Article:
The Graveyard Cannot Pray : One Man's Battle to Save His Daughter from Female Circumcision
by Baba Galleh Jallow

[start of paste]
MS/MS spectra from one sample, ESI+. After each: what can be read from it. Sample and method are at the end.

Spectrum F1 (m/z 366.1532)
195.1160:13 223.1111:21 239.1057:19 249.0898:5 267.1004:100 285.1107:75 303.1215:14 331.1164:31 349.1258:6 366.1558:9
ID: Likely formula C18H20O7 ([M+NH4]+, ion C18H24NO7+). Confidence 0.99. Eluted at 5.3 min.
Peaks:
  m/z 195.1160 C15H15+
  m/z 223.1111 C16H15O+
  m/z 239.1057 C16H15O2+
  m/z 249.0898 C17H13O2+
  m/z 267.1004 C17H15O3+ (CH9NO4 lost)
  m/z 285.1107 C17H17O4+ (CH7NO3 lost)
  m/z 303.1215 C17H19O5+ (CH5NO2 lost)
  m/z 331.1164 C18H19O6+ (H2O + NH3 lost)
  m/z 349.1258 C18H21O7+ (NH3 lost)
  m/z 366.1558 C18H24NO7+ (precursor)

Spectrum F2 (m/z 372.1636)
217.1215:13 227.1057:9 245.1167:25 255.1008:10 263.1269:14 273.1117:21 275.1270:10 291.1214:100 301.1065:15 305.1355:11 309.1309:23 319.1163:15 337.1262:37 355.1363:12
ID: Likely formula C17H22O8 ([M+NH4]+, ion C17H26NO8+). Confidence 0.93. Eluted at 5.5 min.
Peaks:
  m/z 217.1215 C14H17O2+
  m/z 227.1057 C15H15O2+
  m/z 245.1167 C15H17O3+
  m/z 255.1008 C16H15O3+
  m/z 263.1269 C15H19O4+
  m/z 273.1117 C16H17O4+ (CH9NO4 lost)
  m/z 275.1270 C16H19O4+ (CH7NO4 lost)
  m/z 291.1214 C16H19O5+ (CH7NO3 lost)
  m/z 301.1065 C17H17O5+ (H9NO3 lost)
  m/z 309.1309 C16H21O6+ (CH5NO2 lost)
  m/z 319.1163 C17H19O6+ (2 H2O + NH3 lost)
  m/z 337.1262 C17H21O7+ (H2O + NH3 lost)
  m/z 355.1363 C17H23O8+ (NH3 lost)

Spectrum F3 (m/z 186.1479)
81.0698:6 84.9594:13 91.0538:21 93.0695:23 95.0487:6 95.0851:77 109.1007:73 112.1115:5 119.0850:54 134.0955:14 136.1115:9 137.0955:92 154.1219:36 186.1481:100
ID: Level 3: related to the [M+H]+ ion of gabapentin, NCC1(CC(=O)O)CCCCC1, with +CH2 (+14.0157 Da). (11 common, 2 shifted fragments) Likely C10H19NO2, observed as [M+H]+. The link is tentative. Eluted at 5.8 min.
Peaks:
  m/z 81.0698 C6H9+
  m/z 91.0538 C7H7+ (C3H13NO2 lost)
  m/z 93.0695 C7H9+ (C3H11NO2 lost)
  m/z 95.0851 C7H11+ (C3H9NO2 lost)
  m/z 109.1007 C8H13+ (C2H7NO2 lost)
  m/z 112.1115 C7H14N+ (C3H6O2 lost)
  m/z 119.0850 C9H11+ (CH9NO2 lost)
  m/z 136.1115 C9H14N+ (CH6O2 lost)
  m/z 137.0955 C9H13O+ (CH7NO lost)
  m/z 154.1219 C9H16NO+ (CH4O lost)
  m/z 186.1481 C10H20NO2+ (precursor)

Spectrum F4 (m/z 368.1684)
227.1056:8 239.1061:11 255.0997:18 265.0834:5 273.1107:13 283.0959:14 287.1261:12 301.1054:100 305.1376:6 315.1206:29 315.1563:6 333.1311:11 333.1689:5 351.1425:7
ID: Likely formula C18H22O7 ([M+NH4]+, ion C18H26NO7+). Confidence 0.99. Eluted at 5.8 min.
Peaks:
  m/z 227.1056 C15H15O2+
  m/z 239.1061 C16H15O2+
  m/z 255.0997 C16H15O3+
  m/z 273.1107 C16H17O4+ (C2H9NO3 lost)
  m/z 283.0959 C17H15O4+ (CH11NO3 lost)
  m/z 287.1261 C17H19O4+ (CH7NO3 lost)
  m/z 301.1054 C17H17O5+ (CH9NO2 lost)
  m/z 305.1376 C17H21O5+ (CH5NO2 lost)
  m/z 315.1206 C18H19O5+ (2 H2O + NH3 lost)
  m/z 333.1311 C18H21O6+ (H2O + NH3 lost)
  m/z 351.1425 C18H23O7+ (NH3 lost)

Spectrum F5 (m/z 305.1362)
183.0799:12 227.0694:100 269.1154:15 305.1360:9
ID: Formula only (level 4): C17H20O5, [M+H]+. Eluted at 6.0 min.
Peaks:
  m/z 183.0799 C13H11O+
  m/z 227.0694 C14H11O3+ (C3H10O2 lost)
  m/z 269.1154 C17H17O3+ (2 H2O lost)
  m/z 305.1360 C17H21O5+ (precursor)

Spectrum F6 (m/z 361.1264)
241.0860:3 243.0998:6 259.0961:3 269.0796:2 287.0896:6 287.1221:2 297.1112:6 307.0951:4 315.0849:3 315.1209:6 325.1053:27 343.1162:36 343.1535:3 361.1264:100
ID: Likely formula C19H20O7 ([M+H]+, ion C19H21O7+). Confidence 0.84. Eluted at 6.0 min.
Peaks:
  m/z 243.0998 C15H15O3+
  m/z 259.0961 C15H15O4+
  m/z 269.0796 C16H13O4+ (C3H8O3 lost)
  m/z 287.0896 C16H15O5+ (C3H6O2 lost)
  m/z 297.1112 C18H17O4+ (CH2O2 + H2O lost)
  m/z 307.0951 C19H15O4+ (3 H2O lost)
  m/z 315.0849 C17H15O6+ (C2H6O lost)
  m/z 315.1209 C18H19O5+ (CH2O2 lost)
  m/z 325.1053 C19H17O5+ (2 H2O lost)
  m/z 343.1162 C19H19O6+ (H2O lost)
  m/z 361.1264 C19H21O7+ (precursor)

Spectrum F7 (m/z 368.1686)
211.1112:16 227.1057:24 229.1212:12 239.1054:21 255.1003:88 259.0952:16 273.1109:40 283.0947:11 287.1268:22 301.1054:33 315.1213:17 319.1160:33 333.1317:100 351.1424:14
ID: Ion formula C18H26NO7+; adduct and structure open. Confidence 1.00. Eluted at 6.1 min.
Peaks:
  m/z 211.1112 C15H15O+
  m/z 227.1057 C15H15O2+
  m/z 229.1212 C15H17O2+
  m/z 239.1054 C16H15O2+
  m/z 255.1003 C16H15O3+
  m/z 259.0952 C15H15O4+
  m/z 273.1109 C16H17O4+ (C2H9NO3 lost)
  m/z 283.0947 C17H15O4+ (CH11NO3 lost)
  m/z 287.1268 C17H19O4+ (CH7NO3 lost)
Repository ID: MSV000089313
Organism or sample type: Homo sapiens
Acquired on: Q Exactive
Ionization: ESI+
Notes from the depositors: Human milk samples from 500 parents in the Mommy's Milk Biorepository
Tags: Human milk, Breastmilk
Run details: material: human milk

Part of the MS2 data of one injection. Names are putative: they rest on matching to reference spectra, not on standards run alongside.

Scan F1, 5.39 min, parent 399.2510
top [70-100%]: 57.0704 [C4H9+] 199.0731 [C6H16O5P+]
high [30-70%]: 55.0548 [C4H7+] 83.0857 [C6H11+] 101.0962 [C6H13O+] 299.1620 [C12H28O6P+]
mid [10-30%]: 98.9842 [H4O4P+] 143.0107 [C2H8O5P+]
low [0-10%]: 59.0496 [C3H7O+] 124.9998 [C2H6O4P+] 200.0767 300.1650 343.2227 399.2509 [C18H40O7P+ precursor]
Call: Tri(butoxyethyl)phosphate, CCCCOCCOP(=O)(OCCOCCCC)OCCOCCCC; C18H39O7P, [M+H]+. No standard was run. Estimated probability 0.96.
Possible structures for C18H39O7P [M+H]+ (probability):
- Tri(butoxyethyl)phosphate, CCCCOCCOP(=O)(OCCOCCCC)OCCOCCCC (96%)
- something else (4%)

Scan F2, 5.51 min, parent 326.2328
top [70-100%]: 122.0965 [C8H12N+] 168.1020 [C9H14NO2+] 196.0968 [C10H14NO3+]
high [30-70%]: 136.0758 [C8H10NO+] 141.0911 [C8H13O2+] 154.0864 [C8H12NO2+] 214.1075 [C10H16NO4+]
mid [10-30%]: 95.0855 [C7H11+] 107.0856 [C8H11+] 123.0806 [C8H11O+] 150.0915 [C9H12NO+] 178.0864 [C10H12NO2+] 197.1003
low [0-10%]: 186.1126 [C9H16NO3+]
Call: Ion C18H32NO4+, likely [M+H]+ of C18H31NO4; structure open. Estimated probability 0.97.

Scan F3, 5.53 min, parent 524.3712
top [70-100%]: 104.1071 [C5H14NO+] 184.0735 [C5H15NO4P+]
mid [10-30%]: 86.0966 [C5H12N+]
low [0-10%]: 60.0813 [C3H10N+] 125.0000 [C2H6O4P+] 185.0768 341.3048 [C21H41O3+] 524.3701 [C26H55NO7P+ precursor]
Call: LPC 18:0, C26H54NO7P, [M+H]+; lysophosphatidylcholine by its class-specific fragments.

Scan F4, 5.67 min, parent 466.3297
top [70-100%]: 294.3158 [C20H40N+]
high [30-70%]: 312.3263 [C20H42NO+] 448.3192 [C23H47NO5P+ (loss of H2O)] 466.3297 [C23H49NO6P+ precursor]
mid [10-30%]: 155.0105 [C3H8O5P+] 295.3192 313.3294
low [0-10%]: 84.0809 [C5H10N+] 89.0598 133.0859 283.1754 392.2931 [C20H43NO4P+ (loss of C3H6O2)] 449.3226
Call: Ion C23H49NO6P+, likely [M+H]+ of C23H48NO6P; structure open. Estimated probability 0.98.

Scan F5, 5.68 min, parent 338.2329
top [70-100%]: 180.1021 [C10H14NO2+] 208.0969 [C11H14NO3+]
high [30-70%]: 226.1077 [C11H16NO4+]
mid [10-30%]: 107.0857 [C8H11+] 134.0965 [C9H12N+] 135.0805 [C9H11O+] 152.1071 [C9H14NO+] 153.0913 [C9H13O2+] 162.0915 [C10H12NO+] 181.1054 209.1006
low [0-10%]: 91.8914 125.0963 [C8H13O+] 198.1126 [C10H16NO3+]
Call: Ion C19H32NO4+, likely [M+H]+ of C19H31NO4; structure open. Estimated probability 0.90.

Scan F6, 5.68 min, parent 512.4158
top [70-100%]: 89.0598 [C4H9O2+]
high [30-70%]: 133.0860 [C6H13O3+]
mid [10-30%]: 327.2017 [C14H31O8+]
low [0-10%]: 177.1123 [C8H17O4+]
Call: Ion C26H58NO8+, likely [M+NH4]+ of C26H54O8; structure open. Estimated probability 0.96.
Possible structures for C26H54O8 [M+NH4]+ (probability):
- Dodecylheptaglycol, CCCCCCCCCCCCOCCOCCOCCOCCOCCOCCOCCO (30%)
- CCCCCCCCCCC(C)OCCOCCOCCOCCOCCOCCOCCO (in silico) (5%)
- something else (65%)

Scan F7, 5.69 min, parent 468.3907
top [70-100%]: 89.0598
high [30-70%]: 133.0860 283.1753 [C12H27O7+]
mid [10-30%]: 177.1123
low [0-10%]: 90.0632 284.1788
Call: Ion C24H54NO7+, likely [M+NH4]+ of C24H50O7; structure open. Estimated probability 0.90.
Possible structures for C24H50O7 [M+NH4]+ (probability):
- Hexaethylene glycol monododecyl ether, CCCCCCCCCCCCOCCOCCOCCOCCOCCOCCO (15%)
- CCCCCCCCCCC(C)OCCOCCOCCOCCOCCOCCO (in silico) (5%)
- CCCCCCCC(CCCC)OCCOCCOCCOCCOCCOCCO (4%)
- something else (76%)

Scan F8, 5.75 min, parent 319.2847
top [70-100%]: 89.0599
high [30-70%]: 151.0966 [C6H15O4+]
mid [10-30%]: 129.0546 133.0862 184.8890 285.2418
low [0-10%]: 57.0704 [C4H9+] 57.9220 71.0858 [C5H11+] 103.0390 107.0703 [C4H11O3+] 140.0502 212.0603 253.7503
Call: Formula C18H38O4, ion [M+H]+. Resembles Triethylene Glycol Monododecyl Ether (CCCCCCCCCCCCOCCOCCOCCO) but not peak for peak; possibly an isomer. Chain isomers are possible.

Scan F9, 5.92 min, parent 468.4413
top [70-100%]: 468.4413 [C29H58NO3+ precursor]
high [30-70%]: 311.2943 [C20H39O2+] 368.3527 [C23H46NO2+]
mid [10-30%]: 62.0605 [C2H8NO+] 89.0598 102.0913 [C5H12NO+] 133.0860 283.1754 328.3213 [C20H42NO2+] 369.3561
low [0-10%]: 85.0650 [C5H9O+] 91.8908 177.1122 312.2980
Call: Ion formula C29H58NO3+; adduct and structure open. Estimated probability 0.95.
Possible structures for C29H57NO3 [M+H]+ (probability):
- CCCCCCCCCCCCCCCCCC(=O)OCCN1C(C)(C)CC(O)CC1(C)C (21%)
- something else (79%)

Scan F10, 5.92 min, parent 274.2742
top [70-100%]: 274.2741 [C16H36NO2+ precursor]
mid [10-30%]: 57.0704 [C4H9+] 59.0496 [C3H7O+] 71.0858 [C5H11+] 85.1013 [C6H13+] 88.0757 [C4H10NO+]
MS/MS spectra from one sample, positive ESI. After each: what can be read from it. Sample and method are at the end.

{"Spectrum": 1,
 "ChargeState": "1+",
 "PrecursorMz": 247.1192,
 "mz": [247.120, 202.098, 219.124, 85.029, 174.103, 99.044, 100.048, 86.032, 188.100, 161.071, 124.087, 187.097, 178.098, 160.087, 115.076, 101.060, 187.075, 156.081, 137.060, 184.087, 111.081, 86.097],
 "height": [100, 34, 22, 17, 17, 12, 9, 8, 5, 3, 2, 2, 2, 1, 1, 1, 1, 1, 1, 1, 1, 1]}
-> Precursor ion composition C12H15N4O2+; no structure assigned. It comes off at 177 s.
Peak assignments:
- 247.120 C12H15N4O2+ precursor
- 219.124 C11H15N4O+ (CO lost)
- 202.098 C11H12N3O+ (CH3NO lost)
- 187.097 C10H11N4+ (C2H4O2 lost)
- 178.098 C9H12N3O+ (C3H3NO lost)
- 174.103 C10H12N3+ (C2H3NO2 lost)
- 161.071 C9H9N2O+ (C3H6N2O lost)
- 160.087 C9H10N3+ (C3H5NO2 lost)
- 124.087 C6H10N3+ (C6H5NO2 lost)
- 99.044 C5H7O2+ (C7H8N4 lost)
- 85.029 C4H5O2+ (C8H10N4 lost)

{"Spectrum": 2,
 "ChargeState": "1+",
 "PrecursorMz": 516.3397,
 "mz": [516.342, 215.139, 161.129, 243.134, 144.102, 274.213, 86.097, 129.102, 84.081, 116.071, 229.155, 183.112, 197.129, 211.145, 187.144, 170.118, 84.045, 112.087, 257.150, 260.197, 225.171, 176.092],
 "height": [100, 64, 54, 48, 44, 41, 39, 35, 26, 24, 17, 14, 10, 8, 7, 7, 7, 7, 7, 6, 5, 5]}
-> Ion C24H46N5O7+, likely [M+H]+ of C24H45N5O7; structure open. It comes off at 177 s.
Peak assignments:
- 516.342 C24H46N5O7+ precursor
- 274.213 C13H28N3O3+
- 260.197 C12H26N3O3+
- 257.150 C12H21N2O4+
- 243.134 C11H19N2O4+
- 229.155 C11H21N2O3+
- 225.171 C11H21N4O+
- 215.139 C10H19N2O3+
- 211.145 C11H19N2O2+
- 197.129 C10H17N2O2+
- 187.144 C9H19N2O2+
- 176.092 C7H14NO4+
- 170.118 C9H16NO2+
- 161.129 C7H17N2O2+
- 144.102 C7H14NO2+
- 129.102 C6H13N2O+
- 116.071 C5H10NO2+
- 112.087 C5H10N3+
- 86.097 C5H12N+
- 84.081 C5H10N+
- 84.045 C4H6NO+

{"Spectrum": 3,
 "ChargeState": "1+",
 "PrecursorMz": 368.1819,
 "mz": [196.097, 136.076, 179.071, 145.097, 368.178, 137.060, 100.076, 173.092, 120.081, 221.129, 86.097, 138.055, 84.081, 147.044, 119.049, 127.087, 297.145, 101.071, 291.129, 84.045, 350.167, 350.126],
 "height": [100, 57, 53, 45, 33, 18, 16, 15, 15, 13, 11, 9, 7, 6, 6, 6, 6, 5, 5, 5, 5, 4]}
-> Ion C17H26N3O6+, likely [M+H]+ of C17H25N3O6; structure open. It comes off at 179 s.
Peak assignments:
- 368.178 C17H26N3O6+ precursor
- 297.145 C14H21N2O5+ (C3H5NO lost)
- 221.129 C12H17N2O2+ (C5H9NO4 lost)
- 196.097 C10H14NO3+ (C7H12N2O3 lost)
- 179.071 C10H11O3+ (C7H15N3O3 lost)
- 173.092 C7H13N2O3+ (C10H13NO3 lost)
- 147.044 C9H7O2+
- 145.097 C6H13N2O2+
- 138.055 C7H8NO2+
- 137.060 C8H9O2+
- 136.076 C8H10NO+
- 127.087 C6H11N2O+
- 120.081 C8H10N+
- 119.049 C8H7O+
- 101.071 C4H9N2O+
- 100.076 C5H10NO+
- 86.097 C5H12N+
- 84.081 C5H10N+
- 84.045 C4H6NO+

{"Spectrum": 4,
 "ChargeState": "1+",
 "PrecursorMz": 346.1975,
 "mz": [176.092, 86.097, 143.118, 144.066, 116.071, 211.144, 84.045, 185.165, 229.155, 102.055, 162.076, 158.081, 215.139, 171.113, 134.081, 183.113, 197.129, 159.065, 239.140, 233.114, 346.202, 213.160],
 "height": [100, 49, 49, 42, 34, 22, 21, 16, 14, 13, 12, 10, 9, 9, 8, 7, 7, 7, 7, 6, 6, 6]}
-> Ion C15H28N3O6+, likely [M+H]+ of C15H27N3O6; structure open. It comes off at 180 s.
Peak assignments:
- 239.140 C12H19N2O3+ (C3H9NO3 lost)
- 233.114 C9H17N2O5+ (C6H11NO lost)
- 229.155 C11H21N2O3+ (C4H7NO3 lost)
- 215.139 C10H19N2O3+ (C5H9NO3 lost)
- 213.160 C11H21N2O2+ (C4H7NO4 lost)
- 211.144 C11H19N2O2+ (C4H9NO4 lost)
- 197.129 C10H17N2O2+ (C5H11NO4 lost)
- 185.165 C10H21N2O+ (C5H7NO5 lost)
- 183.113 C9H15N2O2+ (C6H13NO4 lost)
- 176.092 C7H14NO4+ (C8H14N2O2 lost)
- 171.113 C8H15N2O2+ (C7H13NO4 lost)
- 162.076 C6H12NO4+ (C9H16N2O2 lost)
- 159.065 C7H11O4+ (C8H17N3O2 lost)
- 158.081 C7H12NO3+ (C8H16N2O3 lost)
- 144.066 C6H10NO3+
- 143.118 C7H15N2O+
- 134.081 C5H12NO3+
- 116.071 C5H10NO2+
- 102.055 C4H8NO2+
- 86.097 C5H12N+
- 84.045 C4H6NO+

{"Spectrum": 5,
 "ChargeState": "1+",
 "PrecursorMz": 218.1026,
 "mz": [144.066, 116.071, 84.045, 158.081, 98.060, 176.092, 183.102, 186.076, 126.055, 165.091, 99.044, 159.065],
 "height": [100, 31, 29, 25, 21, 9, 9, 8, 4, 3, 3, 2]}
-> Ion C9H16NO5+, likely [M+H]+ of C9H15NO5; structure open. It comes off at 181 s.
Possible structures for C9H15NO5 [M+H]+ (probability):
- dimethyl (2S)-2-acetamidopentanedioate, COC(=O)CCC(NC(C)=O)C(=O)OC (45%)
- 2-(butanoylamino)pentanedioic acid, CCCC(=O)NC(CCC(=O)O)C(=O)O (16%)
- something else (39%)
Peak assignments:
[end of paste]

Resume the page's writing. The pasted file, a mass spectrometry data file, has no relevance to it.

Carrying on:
This book is an autobiographical account of one man's struggle to save his daughter from being taken to the bush; a struggle that defies a harmful traditional practice and defective constructions of normality. Perhaps the first to articulate the battle against Female Genital Mutilation from an African male perspective, The Grave Yard Cannot Pray throws into sharp relief three interconnected phenomena: the communal nature of conflict and conflict resolution among the Futa Fulani, the Fulani notion of son-hood, and the potential complications that arise when the sanctity of tradition is stood in opposition to the sanctity of faith, in this case Islam. How does a concerned young father protect his innocent little daughter from the most revered tradition of his people, and against the will of his own father? Here, a family conflict becomes the subject of a communal conflict resolution mechanism that reveals aspects of the mind of the Fulani elder and the workings of Fulani community values that only a native Fulani may discern. Ultimately, The Grave Yard Cannot Pray heralds the victory of reason over the human proclivity for blind cultural mimesis.